All real estate investors need to consider what to do with all of their real estate assets when estate planning. After all, the last thing you want is to have your will end up in probate court, where it could be years before your estate settles. With that in mind, below are some options on how to include real estate investments in your will. Read on below to see which option might make the most sense for you and your intended beneficiaries.
Establish a living trust
The first option for your estate plan is to set up a revocable living trust. With this option, you would transfer any deeds into the trust's name. Then while you're still living, you would be the trustee and be able to alter your living trust in whatever way you see fit. At the same time, you would also name a successor trustee who will take care of disbursing your estate assets to your beneficiaries when you eventually pass.
Trusts are a little more costly and time consuming to set up than wills, so you'll likely need to hire an estate planner to do the legwork. However, once it's done, the trust will allow your trustee to pass along any trust assets quickly and easily while avoiding the probate process altogether.
Getting a beneficiary deed
Another option is to get a beneficiary deed, which is sometimes also referred to as a transfer-on-death deed. As the real estate owner, this process involves getting a second deed to each property that you own. While each beneficiary deed won't affect your ownership of the property while you're alive, they will allow you to make a specific beneficiary designation for each property in your portfolio.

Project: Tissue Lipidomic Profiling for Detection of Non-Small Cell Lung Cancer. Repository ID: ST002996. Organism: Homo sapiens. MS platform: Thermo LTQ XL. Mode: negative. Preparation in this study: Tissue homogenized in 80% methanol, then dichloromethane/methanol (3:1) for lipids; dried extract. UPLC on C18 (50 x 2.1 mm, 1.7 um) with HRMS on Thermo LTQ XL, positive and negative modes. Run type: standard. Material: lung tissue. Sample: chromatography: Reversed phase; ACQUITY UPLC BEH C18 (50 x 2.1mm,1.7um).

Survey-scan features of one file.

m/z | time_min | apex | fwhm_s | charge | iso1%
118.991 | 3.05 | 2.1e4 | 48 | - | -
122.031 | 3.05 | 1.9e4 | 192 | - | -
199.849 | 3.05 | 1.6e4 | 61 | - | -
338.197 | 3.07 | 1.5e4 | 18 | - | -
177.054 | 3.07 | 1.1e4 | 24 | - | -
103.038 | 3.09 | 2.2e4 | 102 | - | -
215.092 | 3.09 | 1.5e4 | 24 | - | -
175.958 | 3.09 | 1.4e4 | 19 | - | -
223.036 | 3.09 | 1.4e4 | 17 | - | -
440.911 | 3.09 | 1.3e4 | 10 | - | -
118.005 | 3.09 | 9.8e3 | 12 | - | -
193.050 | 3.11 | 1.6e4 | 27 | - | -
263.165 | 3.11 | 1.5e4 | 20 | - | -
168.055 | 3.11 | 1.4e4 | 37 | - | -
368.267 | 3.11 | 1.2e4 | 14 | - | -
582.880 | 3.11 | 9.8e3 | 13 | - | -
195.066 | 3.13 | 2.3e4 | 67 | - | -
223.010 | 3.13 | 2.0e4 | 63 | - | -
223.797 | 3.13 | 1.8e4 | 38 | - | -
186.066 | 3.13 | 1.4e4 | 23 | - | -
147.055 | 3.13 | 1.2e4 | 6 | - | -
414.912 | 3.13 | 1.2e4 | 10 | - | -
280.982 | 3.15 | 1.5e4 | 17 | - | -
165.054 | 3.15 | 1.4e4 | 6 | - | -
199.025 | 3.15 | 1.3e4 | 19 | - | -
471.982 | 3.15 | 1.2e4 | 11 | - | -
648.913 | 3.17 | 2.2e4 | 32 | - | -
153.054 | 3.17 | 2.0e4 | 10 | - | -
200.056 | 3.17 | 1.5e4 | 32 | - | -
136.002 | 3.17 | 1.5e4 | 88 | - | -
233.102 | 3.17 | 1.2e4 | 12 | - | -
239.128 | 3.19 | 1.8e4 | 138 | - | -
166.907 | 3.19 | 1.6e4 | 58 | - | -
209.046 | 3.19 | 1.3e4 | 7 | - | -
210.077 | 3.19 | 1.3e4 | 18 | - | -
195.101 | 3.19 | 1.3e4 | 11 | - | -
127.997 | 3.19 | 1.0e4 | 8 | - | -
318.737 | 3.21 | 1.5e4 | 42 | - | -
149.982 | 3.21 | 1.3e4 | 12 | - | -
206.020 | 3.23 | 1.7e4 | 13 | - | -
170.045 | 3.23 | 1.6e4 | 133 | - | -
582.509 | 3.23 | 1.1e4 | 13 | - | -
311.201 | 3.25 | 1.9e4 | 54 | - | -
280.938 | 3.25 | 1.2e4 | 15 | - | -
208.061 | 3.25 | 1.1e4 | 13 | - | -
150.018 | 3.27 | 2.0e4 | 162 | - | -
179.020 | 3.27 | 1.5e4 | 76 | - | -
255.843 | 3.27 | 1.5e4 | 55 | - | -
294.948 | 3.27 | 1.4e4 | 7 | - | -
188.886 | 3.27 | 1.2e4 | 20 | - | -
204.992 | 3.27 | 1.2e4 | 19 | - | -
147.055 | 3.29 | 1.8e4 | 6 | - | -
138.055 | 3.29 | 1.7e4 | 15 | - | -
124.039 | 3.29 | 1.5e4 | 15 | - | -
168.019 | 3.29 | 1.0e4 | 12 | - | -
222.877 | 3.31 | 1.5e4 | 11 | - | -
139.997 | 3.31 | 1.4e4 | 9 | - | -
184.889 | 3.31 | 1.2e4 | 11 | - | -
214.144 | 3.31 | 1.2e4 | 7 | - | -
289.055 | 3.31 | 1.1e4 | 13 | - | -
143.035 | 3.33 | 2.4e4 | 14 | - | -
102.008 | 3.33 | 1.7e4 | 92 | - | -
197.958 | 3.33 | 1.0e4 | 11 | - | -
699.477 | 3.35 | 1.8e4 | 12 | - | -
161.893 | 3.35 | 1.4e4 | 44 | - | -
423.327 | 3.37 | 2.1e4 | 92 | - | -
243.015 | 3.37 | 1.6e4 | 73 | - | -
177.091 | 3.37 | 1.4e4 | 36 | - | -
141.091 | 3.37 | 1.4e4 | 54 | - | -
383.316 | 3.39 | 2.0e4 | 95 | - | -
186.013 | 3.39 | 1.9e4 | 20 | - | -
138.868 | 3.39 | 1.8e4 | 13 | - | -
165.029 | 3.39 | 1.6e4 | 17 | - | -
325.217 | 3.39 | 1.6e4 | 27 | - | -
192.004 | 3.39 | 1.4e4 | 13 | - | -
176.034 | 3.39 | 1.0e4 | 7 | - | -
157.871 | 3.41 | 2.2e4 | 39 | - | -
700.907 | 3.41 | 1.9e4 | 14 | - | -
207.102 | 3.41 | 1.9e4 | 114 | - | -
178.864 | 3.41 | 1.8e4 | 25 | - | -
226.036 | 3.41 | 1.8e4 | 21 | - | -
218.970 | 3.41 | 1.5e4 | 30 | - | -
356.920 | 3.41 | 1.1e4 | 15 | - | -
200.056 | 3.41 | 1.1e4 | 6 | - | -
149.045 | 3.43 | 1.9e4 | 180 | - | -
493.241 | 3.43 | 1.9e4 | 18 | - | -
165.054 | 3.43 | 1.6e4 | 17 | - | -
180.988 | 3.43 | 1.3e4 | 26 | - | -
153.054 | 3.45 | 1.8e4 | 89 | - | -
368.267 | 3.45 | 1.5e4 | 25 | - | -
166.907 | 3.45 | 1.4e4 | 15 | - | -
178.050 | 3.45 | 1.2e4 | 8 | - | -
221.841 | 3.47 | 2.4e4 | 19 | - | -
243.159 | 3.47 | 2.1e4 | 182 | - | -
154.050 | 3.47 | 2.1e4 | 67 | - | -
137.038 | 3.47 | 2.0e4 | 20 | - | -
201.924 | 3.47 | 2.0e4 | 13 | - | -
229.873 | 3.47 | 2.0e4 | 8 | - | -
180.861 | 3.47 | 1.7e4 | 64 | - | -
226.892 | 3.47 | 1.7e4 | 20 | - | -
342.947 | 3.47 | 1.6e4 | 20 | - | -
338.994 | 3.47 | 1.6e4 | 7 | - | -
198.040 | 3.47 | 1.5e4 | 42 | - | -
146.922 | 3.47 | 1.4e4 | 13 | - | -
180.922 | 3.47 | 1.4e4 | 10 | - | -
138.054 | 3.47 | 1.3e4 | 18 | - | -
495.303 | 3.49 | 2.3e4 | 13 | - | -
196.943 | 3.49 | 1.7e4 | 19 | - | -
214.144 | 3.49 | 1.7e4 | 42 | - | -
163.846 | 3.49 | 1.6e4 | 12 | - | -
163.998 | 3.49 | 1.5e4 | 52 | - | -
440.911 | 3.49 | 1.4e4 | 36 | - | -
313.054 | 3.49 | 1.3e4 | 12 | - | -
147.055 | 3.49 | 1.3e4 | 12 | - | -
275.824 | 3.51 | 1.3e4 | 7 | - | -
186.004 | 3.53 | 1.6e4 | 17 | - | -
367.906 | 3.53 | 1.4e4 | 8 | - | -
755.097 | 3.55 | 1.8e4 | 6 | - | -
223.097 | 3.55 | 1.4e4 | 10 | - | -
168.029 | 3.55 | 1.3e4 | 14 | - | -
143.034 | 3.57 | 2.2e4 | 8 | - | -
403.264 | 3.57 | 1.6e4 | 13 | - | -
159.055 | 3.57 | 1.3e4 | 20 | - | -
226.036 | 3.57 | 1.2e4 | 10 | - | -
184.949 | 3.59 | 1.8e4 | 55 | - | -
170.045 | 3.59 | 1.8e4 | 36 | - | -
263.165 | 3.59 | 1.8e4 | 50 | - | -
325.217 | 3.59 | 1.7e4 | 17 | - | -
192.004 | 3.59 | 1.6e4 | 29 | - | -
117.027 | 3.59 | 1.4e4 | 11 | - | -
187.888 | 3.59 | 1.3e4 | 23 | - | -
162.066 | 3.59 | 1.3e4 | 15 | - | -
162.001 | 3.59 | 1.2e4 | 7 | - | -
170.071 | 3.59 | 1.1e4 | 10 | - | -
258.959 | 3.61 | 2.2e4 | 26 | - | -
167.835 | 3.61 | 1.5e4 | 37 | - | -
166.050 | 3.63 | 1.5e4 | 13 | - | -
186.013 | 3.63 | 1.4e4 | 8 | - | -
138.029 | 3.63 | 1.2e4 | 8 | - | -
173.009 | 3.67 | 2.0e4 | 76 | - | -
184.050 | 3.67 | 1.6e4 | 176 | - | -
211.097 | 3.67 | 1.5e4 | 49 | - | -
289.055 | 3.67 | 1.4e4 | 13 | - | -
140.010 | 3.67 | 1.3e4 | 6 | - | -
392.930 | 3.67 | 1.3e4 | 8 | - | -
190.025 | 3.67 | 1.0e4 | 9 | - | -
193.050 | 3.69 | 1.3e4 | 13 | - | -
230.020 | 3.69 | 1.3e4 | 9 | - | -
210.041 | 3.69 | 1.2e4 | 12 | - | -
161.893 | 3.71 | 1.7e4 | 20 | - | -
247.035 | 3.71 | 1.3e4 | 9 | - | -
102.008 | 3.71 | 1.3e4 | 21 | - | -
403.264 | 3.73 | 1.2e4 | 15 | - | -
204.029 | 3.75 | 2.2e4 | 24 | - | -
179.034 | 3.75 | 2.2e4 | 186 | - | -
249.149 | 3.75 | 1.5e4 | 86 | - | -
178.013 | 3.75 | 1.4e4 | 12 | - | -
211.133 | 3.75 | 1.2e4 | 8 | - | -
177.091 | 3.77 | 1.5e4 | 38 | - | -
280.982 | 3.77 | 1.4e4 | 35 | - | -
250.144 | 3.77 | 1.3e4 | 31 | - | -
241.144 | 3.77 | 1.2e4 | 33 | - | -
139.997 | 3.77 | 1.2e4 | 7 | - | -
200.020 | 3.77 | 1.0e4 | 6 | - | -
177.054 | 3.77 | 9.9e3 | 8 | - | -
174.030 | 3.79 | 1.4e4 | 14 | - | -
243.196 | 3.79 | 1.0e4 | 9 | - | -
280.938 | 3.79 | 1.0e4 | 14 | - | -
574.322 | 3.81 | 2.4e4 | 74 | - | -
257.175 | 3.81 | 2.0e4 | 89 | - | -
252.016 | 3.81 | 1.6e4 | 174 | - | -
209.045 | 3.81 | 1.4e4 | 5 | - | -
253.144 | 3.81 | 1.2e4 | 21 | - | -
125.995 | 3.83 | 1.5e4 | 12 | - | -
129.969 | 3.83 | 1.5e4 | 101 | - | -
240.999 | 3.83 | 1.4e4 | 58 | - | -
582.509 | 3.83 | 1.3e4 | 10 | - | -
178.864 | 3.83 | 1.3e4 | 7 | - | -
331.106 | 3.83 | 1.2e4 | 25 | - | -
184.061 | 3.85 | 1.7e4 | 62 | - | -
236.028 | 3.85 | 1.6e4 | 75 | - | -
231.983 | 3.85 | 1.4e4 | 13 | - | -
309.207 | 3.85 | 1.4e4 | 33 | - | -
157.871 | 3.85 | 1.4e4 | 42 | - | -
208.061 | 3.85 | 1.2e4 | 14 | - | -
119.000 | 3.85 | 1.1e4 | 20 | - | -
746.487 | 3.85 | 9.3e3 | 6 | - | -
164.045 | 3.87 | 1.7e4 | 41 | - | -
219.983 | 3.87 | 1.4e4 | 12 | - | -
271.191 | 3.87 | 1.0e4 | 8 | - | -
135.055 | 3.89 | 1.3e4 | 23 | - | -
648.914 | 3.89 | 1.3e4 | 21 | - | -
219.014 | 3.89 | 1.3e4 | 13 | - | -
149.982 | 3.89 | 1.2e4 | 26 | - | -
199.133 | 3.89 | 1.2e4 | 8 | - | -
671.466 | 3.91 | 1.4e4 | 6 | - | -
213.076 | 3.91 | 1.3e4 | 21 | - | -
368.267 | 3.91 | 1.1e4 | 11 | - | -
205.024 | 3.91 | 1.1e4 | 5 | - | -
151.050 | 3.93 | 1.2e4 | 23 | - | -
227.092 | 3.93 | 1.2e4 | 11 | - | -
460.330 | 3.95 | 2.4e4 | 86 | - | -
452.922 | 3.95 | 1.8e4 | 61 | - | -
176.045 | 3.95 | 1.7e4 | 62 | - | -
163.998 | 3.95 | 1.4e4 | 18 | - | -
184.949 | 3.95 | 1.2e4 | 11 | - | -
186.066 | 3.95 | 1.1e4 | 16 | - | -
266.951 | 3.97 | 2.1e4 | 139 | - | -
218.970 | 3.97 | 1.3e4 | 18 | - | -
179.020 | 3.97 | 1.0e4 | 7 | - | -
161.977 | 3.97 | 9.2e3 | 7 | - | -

After your death, the person in charge of executing your estate plan will be able to transfer ownership of each asset to its designated beneficiary. The downside here is that not all states allow for this method of transferring ownership. It's in your best interest to ask an attorney for more information before deciding to go this route.
Set up co-ownership
You can also pass along real estate assets without going through probate if you co-own the property with your designated beneficiary. To do this, all you would need to do is to change the title for the property to list your beneficiary as a joint tenant with right of survivorship. Then the property will just pass directly to your beneficiary when you expire.
The potential downside to this method is that any intended beneficiaries will have an ownership interest in the property from the moment they're on the deed, which means that you will have to consult with them if you ultimately decide to sell the property. If you don't want another party to have that amount of oversight while you're still living, you may want to talk to an estate planner about researching other options.
The bottom line
Dealing with wills and estate plans can feel like a morbid topic and a lot of extra work to put on your plate. However, it's worth doing the work ahead of time to avoid having your estate go through the probate process once you eventually pass on. A probate court can take years to decide how to disburse estate assets, especially when they're as valuable as real estate.
If you need help drafting up your estate-planning documents, your best bet is to hire an estate- planning attorney to do the work. They can help walk you through the available options and help you decide which course of action is the right choice for you.